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The latest Digitalarti Mag is coming soon in english.
Report at Scopitone festival, digital art & electronic music festival in Nantes, France
rAndom International @ Carpenters Workshop gallery, Paris
Innovations in Paris: Futur en Seine
Capture, by Gregory Chatonsky, presented in Paris
[Innovation] When technology serves human rights
[Call for project] Borders
Digitalarti Mag #13
[Interview] Peter Weibel, director of ZKM
Ars Electronica Price 2013 : and the winners are...
[agenda] Nancy celebrates Renaissance
A trap made of light : Isotopes by Nonotak Studio
[exhibition] Digital Africa
[Exhibition] Water Light Graffiti @ Stereolux
More blog entries
Here are three disruptive ways to produce sounds which struck our minds : these digital creators used fishes, jelly, or small musical boxes. Well, small musical boxes are not such a disruptive mean for producing sound, but the way their use is thought makes the whole piece worth the video time. Moreover, the two last videos deals with hands and fingers moves which make sounds, like with many basic instruments, whereas the first one is all about chance and not intentioned creation, a difference that matters.
First, Quiet Ensemble. Thid collective is always looking for new unexpected concert in the nature or in every day life contexts. Here, they worked with five goldfishes to create Quintetto. Depending on how high the fishes are in their fish bowls, the sound given to each of them changes. It won the "International contemporary art prize-Celesteprize" in Berlin. Find all the technical details in this document.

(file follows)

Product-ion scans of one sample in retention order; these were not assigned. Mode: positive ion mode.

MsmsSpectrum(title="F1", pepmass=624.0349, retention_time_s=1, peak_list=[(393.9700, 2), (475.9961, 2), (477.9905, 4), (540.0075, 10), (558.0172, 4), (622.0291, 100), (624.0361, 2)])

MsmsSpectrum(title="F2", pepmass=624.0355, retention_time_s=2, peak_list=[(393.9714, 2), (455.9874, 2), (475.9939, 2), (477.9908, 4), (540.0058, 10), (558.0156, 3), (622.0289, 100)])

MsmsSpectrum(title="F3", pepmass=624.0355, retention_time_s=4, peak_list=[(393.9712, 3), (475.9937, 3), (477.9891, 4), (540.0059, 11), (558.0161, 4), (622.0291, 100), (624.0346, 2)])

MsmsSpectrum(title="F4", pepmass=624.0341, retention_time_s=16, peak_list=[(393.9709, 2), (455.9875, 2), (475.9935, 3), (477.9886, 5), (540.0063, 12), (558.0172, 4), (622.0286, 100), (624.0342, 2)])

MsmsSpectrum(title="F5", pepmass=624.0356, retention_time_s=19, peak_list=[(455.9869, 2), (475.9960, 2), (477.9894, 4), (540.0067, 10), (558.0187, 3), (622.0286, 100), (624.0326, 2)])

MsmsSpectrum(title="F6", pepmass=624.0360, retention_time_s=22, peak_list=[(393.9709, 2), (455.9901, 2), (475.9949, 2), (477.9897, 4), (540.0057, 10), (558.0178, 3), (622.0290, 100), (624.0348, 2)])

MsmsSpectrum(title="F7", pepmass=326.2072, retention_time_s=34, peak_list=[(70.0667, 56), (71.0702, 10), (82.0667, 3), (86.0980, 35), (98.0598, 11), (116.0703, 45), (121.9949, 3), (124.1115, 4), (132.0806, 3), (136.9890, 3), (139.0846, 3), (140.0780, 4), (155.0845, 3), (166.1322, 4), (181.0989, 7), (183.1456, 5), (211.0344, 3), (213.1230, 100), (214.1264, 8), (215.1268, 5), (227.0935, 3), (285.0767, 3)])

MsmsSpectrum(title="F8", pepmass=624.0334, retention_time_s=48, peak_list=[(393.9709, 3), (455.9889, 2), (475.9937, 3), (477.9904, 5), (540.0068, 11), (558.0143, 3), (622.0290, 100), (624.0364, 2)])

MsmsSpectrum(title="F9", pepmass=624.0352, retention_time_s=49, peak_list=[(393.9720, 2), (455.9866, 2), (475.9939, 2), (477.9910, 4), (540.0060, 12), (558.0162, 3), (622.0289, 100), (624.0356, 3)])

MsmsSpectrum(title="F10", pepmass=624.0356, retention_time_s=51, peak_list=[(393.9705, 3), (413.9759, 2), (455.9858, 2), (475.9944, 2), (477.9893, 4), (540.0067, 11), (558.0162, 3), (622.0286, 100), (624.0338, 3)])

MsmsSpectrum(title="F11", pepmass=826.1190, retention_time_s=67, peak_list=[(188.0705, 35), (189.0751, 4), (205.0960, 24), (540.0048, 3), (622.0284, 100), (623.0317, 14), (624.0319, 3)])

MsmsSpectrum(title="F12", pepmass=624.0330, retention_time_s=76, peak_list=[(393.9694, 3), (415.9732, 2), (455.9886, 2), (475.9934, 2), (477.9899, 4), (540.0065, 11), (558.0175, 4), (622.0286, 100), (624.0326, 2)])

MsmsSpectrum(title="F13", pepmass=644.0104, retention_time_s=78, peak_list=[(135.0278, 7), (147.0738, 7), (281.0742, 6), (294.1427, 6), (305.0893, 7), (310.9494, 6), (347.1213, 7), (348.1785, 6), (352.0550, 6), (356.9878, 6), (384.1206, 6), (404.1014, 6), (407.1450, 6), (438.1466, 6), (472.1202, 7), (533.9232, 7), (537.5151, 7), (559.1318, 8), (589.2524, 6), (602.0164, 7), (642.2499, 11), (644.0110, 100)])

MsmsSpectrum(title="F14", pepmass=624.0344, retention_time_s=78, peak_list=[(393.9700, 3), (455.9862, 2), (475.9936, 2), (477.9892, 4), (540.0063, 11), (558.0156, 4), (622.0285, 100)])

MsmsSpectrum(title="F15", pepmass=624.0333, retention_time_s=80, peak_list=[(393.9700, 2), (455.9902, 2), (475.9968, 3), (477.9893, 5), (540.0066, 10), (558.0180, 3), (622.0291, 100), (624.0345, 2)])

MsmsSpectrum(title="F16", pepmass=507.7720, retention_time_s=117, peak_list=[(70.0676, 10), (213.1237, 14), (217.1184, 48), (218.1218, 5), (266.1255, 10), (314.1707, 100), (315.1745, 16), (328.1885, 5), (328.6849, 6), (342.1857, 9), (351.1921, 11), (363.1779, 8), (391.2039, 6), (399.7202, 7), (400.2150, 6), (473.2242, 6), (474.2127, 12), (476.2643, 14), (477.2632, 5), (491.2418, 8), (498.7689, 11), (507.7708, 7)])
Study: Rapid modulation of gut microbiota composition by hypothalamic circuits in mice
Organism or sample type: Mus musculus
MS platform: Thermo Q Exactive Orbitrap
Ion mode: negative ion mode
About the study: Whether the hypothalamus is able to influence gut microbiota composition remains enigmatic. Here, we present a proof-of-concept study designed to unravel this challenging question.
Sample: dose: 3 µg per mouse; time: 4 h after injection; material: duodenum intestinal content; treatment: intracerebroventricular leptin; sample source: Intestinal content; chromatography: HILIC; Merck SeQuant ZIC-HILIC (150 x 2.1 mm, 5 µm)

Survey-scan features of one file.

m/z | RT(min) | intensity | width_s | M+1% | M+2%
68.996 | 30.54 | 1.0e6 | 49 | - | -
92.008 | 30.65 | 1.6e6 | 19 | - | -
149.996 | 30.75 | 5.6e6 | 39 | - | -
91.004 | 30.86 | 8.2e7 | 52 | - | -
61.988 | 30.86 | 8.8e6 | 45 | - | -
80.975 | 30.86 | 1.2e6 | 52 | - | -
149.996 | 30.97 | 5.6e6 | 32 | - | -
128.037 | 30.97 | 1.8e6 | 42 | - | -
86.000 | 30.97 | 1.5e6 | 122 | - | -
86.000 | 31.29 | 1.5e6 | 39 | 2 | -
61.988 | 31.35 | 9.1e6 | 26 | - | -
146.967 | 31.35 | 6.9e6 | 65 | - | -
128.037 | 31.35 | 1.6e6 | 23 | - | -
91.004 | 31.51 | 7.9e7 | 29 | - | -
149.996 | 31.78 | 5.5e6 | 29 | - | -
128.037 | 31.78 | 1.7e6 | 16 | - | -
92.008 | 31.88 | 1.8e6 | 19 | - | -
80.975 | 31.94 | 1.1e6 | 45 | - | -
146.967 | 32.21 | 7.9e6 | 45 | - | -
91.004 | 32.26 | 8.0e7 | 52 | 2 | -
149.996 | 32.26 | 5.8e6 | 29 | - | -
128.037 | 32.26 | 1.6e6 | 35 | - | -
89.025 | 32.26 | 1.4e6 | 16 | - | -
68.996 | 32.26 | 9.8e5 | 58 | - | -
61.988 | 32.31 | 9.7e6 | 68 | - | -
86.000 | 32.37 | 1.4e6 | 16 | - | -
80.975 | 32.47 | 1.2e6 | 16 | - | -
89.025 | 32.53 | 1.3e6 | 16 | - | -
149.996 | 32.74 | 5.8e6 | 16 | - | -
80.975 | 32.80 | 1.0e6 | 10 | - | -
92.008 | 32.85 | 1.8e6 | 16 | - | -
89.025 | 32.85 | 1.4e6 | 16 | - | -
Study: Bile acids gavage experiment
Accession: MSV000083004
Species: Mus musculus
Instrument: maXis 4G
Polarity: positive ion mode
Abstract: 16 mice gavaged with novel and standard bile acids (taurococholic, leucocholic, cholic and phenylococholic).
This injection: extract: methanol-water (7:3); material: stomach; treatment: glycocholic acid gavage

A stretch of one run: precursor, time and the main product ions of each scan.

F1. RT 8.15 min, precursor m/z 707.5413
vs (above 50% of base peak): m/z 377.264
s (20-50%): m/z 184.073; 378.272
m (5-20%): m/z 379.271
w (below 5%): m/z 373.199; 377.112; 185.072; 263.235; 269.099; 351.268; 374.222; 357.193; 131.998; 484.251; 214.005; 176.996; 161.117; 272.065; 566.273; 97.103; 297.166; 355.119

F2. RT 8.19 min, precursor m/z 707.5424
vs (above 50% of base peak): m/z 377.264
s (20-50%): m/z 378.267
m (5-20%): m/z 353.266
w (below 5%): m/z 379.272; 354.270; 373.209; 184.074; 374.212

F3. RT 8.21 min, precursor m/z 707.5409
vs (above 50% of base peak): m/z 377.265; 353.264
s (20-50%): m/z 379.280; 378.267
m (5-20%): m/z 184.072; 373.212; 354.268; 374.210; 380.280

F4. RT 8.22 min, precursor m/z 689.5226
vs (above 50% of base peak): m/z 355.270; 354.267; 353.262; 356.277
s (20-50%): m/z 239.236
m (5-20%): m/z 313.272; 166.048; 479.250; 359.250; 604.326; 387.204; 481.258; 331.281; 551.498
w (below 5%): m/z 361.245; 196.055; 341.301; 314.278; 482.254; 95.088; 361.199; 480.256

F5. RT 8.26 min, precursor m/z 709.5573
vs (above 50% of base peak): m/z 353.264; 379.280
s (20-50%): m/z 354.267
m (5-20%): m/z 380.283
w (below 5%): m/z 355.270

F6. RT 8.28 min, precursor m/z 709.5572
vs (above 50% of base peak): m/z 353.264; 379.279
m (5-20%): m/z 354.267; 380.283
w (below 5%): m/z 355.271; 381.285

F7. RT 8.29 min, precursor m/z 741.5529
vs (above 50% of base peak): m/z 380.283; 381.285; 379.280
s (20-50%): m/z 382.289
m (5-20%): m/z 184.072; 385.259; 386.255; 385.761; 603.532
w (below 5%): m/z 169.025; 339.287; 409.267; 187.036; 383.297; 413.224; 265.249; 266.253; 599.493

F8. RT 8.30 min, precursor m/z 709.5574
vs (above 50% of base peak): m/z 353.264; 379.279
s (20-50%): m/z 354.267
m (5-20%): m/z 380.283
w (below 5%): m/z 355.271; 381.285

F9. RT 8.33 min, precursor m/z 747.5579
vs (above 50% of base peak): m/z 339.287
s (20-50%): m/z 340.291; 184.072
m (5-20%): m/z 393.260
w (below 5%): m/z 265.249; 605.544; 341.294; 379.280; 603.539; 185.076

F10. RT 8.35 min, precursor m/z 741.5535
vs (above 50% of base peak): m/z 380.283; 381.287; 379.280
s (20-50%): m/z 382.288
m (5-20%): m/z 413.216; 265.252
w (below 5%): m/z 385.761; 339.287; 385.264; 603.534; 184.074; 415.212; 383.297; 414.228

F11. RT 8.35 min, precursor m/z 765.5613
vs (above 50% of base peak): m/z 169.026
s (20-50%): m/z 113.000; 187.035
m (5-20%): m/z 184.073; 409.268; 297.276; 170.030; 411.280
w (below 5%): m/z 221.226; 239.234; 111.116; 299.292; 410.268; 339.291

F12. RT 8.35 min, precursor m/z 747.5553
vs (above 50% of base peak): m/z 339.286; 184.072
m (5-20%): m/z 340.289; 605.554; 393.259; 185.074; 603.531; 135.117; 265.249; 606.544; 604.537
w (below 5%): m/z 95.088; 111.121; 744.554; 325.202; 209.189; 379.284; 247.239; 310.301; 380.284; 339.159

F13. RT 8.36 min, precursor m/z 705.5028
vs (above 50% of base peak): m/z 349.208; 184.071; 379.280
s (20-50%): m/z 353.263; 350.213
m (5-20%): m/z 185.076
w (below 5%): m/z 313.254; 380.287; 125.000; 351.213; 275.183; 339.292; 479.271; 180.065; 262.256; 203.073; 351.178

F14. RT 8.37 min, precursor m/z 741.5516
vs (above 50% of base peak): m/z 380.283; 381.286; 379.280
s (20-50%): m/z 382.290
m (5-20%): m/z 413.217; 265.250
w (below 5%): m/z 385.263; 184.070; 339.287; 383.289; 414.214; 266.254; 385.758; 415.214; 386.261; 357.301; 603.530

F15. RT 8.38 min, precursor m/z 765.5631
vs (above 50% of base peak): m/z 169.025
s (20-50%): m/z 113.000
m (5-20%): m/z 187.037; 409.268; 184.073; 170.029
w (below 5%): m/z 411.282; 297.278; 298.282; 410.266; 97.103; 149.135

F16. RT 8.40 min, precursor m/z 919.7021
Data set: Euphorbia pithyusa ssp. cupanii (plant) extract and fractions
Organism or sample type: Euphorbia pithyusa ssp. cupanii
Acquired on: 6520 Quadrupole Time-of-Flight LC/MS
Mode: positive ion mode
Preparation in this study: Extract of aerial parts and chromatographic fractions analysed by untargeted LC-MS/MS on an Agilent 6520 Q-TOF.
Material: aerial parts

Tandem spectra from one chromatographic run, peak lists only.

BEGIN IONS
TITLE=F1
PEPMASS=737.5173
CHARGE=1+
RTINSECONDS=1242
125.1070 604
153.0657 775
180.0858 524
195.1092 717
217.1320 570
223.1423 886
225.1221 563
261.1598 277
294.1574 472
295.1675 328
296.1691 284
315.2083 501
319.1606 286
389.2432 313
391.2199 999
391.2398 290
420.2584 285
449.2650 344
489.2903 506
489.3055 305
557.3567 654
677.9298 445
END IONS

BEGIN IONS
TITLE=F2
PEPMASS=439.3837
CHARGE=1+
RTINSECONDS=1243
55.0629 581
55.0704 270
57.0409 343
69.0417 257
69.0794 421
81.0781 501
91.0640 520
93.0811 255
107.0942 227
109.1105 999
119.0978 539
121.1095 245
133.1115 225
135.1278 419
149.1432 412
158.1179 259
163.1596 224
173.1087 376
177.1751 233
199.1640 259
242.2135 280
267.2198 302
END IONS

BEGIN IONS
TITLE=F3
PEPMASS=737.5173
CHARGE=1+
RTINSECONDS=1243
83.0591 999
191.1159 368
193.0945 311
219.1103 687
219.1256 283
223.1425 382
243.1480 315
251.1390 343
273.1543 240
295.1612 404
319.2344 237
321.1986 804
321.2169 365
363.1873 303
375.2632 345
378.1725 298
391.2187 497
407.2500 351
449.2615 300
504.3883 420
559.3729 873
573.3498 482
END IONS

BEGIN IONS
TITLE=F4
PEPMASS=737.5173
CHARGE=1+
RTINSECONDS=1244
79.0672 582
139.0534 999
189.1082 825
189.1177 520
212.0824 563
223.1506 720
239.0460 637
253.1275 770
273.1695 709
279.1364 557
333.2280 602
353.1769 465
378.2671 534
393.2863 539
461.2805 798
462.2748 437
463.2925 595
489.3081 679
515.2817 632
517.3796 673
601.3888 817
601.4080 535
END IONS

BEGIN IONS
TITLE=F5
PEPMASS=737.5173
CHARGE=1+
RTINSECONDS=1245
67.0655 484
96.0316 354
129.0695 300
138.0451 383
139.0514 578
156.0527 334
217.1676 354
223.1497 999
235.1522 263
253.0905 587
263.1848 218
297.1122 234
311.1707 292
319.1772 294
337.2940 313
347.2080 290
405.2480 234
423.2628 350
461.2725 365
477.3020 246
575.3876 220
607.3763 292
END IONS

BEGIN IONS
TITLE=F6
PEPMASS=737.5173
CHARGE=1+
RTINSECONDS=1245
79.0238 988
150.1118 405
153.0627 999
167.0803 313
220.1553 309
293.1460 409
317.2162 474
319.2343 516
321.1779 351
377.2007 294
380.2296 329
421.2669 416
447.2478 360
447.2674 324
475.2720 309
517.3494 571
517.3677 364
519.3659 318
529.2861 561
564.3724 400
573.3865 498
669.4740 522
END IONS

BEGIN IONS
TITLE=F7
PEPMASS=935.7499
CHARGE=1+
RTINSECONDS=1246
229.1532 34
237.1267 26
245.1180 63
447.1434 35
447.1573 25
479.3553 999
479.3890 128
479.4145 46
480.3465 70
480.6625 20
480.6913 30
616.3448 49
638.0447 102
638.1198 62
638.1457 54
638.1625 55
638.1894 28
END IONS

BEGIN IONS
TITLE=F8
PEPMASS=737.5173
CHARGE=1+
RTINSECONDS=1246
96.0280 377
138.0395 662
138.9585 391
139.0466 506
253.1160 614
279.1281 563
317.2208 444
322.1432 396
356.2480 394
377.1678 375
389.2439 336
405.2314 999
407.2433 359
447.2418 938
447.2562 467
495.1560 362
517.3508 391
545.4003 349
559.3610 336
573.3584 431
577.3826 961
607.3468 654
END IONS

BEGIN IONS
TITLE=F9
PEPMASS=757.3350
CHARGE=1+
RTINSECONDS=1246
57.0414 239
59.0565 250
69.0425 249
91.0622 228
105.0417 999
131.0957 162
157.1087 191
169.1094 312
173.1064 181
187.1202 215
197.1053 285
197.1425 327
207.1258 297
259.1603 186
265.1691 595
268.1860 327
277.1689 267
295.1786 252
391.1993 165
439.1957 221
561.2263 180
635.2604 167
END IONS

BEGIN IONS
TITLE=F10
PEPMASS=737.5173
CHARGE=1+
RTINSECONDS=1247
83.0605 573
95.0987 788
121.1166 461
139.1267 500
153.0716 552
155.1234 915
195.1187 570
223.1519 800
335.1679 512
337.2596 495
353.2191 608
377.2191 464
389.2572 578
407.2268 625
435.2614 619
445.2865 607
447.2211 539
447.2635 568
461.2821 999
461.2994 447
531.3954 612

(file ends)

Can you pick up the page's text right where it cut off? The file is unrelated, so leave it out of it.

Another striking tool to make sounds or even music is jelly. No kidding. Raphaël Pluvinage and Marianne Cauvard worked with the parisian school ENSCI on a system called Noisy Jelly which detects salt concentration and moves of jelly forms on a thin sheet of wood and metal. Then, a software turns the data into sound waves, and here you go as a Jelly Player. All the technical details are in this document.
This Noisy Jelly reminds us of the Scenocosme artworks working with musical plants we have set up in several exhibitions, doesn't it ?
Finally, let us introduce you to The musical table, created by kyouei design. This very bulky instrument gathers 504 small musical boxes linked to 504 volume controlers on a table. It does not control directly the volume but the rotation speed of the boxes. It's easy to get that a not revolving box is silent and then, setting each tempo equals to playing sounds and giving them rythm, like on a basic digital sound controler, but with a much more low-tech and designed look.
(More details and pictures on their website)
You have created a tool to make sound that is so unbelievable that you do not dare to speak about it ? Let us know.
Alain Longuet anne cecile worms ARTIST, ARTWORK création fish Jason Cook make fair music musical rencontreinnovation sound vison'r by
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